We’re used to socks with a single sleeve to fit all five toes, not something that looks like a glove for the feet. But there’s a distinct and effective method to Injinji’s madness. This seamless, five-toe design reduces the friction that causes blisters, with each “sleeve” promoting toe alignment and separation and thereby minimizing rubbing and skin-to-skin contact.
With a blend of 20% lycra and 80% nylon, this moderate-level compression sock is naturally moisture-wicking and quick-drying. It also incorporates a band that provides arch support, a breathable mesh top to keep your legs cool, and an attractive and colorful design with reflectors to enhance visibility.
The only downsides to the Injinji Ultra Compression Sock are its durability and firmness. The material is much tougher than merino blends and also wears out much more quickly, meaning longevity’s far from its forte.
- Five-toe style
- Good arch support
- Extensive ventilation panels
- Attractive design
- Not very durable
- Not as soft as merino alternatives
Bottom-Line: The Injinji Ultra Compression OTC Sock lacks the breathability and durability of a wool compression sock, but its blister-preventing features and added ventilation make it a solid choice for hiking in higher temps nevertheless.
Sockwell CirculatorBest Value
The Sockwell Circulator is a high-performing merino sock that does everything many of its pricier competitors do at a far more palatable price point.
This sock uses 4 zones of 15 to 20 mmHg graduated compression that’s great for all kinds of active pursuits. It has a seamless toe design that prevents annoying rubbing on the front of your feet and lowers your chances of getting blisters and/or chafing.
The mixture of four different fibers, 32% merino wool, 5% spandex, 32% nylon, and 31% rayon from bamboo, makes the Circulator lightweight, stretchy, odor-resistant, and an absolute winner at moisture control. It wicks sweat as well as any other sock we know and its high percentage of anti-microbial merino wool also helps keep your feet smelling fresh after multiple uses.
The Circulator has noticeably less reinforcement around the toes and soles compared to many hiking socks, but its use of synthetics make it more hard-wearing and durable than most other merino blends nonetheless.
Finally, if you do decide to plump on this sock, make sure shoot at least one size up as the sizing runs small compared to most other models.
- Seamless toe closure
- Cushioned but light
- Moisture-wicking fabric
- Sizing runs small
- Light on reinforcement in toes and heel
Bottom-Line: With a seamless design, extra cushioning, decent insulation, moderate compression, and oodles of comfort, the Sockwell Circulator is a great option for three-season adventures for day hikers and backpackers alike.
CEP Tall Compression 3.0Best High-Compression Sock
CEP’s Tall Compression 3.0 is medically graded, but it’s versatile enough to be used in any athletic activity, and that definitely includes hiking.
The sock uses 20 to 30 mmHg of graduated compression. Even with this much compression, however, it never feels overly constrictive or pinchy in the pressure points. The graduated design grips the calves well, but loosens up slightly towards the knees.
This sock is made with synthetic fibers: 25% elastane, 60% polyamide-nylon, and 15% polypropylene. This blend works well in wicking sweat and the patented HEIQ clima-management technology helps to keep your skin cool.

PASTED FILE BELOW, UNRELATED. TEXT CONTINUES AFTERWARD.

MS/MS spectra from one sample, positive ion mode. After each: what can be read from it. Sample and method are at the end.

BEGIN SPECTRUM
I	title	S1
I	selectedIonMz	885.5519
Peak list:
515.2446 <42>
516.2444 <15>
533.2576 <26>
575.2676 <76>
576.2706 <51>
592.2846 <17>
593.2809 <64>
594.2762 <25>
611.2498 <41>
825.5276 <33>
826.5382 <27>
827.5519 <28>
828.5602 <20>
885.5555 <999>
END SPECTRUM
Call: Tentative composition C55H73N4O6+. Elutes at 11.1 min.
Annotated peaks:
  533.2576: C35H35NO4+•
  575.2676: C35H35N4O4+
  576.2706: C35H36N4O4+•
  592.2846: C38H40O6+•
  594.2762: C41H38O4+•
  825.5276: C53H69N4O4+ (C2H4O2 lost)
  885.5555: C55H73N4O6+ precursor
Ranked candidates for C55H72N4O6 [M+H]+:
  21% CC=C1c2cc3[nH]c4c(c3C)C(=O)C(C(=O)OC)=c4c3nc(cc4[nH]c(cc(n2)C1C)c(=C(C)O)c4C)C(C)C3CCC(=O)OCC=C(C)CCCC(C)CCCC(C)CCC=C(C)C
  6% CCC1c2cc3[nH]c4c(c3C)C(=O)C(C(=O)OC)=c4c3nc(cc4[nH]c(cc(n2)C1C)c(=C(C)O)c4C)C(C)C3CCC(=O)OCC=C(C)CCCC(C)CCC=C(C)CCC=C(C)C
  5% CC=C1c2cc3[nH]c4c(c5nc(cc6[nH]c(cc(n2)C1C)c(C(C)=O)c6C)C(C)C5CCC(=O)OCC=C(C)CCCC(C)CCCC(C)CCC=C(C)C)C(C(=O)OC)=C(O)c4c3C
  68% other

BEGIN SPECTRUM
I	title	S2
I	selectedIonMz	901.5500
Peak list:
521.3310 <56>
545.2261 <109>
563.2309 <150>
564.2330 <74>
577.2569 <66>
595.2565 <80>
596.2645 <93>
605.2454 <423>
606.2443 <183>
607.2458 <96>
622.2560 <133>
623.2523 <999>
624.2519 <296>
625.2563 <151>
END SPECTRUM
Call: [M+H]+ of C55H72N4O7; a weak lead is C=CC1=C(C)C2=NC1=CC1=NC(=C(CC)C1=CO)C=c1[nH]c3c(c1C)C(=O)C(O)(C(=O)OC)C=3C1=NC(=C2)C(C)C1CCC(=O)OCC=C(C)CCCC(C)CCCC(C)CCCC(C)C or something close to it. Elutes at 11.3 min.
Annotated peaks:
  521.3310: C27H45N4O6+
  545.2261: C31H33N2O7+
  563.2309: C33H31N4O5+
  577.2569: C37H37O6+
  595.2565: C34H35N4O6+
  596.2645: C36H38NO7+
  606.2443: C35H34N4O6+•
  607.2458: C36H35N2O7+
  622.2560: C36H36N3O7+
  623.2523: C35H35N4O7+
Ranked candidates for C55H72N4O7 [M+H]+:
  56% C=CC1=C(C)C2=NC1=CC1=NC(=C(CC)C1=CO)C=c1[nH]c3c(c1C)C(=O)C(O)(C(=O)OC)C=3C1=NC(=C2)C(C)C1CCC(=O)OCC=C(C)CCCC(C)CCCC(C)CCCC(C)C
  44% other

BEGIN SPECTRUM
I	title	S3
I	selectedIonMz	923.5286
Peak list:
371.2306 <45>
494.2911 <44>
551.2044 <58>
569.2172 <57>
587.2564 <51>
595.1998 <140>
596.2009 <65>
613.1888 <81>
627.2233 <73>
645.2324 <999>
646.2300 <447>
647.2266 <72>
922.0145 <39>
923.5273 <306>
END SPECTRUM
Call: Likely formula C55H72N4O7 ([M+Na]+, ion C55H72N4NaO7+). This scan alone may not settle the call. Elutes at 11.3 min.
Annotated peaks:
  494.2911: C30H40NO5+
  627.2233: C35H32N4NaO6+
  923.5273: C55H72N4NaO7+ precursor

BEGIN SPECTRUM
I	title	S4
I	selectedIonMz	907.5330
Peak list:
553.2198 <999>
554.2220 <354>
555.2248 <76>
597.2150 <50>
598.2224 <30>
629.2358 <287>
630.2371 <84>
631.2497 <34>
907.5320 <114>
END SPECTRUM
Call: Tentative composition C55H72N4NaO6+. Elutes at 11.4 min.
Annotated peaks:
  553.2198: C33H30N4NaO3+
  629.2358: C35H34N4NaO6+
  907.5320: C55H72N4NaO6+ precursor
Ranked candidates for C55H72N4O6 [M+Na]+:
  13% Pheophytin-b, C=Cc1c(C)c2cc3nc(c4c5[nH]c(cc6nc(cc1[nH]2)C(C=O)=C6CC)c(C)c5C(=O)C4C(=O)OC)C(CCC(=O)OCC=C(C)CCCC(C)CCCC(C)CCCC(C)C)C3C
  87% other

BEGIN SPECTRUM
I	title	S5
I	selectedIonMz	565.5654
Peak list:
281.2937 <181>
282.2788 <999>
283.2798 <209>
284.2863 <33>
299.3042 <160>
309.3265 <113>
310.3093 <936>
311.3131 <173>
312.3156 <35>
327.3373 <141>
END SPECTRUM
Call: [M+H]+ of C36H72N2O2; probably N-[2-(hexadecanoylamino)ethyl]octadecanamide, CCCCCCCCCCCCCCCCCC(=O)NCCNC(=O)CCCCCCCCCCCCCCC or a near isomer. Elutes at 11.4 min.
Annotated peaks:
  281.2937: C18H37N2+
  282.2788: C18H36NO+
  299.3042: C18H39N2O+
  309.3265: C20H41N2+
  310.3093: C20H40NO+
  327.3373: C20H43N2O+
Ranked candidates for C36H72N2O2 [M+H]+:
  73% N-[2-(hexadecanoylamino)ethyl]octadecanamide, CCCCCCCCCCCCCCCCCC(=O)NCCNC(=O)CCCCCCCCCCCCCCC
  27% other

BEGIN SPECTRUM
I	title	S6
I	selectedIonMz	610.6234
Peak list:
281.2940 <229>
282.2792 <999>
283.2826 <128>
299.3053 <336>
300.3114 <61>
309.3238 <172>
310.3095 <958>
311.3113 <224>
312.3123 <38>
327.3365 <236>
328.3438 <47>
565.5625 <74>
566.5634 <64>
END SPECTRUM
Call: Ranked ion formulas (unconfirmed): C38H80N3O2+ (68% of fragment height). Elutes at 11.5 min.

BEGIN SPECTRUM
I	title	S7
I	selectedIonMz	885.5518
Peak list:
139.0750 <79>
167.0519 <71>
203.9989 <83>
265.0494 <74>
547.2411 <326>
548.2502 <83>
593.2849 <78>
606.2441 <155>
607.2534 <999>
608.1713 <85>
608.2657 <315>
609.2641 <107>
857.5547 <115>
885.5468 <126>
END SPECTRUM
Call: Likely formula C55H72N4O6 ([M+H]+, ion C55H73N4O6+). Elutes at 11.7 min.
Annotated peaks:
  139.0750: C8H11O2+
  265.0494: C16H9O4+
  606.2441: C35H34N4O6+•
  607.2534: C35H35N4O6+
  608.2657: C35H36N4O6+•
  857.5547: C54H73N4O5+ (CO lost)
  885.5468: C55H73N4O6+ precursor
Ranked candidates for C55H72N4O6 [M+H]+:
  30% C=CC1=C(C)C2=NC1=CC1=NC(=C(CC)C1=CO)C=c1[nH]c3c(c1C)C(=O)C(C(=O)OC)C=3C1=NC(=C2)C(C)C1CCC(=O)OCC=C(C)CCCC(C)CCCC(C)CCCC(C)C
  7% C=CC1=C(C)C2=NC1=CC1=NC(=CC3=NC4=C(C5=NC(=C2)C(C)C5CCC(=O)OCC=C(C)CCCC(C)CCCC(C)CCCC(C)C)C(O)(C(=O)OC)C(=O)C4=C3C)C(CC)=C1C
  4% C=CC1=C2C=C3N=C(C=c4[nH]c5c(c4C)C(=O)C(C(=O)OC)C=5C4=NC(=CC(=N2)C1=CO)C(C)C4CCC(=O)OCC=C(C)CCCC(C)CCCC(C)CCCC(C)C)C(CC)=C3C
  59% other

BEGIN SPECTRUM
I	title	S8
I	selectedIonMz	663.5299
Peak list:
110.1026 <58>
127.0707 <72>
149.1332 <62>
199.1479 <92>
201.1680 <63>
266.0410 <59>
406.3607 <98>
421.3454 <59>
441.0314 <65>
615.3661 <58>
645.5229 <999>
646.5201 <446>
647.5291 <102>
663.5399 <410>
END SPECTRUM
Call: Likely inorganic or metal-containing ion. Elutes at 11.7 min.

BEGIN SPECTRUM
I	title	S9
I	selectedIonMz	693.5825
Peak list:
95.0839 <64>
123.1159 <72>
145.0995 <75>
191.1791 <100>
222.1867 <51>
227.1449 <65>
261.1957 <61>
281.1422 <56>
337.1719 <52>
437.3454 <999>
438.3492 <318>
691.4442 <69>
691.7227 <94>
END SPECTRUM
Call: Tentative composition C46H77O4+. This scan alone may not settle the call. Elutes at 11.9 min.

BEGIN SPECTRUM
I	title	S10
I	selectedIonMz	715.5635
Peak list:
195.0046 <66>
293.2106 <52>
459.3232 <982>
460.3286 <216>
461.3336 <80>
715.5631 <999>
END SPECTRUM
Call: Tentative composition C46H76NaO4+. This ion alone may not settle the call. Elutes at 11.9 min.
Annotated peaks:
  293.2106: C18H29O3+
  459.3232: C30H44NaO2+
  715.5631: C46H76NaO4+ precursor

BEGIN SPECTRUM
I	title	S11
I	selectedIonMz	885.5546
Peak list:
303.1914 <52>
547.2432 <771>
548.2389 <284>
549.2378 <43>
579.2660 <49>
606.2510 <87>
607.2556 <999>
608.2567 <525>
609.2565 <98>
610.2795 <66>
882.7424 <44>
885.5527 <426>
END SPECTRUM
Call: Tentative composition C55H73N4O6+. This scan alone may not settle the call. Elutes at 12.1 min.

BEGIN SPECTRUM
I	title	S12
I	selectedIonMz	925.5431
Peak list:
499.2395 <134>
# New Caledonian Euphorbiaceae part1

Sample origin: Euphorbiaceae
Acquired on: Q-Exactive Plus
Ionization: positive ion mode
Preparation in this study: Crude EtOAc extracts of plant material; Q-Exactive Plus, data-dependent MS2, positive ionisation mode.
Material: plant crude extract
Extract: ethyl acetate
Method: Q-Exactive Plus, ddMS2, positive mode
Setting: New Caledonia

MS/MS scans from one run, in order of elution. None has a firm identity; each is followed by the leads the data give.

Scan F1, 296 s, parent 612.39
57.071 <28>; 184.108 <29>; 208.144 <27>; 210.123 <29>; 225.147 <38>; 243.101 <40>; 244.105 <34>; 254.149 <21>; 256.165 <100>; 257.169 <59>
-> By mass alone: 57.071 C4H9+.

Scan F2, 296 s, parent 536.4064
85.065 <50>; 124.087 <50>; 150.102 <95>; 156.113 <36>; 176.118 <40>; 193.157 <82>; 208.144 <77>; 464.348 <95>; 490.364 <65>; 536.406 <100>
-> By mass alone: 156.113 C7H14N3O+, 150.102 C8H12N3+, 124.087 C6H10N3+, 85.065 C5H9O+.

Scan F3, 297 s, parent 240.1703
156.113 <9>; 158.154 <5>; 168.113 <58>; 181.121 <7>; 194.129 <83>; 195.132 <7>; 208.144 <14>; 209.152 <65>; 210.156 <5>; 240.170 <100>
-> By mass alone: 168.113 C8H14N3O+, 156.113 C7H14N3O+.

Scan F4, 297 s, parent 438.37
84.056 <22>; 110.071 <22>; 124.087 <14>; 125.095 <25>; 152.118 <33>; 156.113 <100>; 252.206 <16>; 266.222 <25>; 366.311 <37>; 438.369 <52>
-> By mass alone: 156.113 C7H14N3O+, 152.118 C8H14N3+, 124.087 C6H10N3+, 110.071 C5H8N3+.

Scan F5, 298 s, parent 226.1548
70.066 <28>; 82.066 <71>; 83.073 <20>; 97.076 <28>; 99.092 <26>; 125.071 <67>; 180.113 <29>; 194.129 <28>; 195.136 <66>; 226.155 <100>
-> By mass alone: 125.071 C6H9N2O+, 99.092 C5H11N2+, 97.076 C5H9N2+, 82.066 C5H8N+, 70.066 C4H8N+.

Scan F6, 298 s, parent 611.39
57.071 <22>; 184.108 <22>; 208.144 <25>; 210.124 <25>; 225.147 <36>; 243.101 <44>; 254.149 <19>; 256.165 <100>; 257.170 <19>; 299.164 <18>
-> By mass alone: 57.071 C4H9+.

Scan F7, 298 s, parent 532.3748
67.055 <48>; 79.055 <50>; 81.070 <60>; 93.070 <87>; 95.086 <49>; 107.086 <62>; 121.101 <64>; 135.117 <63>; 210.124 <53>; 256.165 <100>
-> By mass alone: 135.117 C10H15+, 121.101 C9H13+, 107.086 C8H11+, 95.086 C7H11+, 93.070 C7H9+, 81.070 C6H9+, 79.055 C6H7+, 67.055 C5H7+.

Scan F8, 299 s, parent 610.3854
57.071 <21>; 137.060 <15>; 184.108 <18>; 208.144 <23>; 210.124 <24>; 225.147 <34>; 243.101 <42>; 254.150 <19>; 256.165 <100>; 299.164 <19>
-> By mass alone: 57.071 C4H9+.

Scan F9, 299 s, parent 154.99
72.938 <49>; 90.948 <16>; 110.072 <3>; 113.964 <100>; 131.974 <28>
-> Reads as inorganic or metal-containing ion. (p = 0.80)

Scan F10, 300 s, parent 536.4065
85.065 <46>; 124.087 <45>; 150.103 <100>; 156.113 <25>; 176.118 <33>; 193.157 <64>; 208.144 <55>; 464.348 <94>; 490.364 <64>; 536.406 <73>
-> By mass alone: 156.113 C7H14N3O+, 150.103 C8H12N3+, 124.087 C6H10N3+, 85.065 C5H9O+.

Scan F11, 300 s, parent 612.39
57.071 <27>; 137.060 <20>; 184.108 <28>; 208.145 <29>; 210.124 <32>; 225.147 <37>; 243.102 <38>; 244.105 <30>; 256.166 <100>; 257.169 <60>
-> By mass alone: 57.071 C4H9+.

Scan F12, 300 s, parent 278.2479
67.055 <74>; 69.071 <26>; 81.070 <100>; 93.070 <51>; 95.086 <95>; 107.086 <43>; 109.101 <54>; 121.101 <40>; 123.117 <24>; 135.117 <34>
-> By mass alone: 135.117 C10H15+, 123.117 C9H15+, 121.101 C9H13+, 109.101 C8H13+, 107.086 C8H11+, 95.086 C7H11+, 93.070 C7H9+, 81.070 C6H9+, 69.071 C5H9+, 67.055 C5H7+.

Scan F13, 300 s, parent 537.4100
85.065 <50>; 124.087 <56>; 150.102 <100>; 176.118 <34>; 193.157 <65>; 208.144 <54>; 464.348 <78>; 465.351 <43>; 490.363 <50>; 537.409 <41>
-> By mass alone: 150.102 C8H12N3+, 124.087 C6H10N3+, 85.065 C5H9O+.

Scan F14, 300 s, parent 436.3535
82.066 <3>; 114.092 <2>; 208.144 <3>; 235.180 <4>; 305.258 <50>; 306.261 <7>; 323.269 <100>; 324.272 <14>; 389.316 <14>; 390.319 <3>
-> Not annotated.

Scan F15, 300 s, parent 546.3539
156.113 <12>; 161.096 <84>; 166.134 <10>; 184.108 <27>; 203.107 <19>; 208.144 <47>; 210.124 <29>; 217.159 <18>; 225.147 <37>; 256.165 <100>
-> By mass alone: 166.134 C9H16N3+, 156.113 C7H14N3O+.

This entry, however, does have some durability issues and can be prone to pilling and loss of shape after a few months of regular use.
- Medical-grade, graduated compression
- Great moisture wicking
- Regulates temperature
- Questionable durability
Bottom-Line: For hikers looking for an affordable high-compression-rated sock, there are few options out there that offer the same performance as the CEP Tall Compression Sock 3.0.
Wanderlust Knee-High MerinoBest Knee-High Sock
The Wanderlust knee-high sock is quality-made hosiery at an affordable price.
This sock is made with a blend of both natural and synthetic materials, namely 9% merino wool, 40% acrylic, 33% nylon, 8% polyester, and 10% lycra. This blend makes it both superbly supportive, highly breathable, and also just as durable as any other sock in our review.
Though a knee-high sock, this Wanderlust isn’t all about the length. One of its most endearing features, in fact, is the extra cushioning added in the heel and sole. This add-on not only increases overall comfort, but also provides added protection against impact in rougher, bumpy terrain.
Wanderlust’s merino wool sock also uses graduated compression, ranging from medium-level in the foot to low-level above the ankle. This gentle compression throughout the foot makes this sock great for shorter hikes and for anyone new to compression socks.
- Gentle, graduated compression
- Cushioned sole
- Not the most durable
- Heels are prone to shredding
Bottom-Line: An affordable, low-compression sock that’s ideal for summer hiking or newcomers to compression socks looking to give them a try.
MudGear PremiumBest for Winter
The MudGear Premium are a moderate-compression option that boast the added insulation required to keep your feet warm and well on winter hikes.
This sock is made with 63% nylon, 28% polyester, and 9% spandex. This blend makes them ultra-durable, if not quite as soft and breathable as merino-based alternatives.
Marketed as a specialized sock for Tough Mudder racing, this pair of socks packs a ton of features that makes them ideal for more demanding hikes. They use additional protective padding in the calf area, a heavily cushioned sole and toe, and even include drainage panels to help shed sweat or water that’s sneaked inside your boots.
- Nicely insulated
- Extra padding in calf area
- 15-20 mmHg graduated compression
- Too warm for summer
- Not as breathable as merino-rich alternatives
Bottom-Line: An incredibly warm and supportive pair of socks that are ideal for winter and shoulder-season hiking.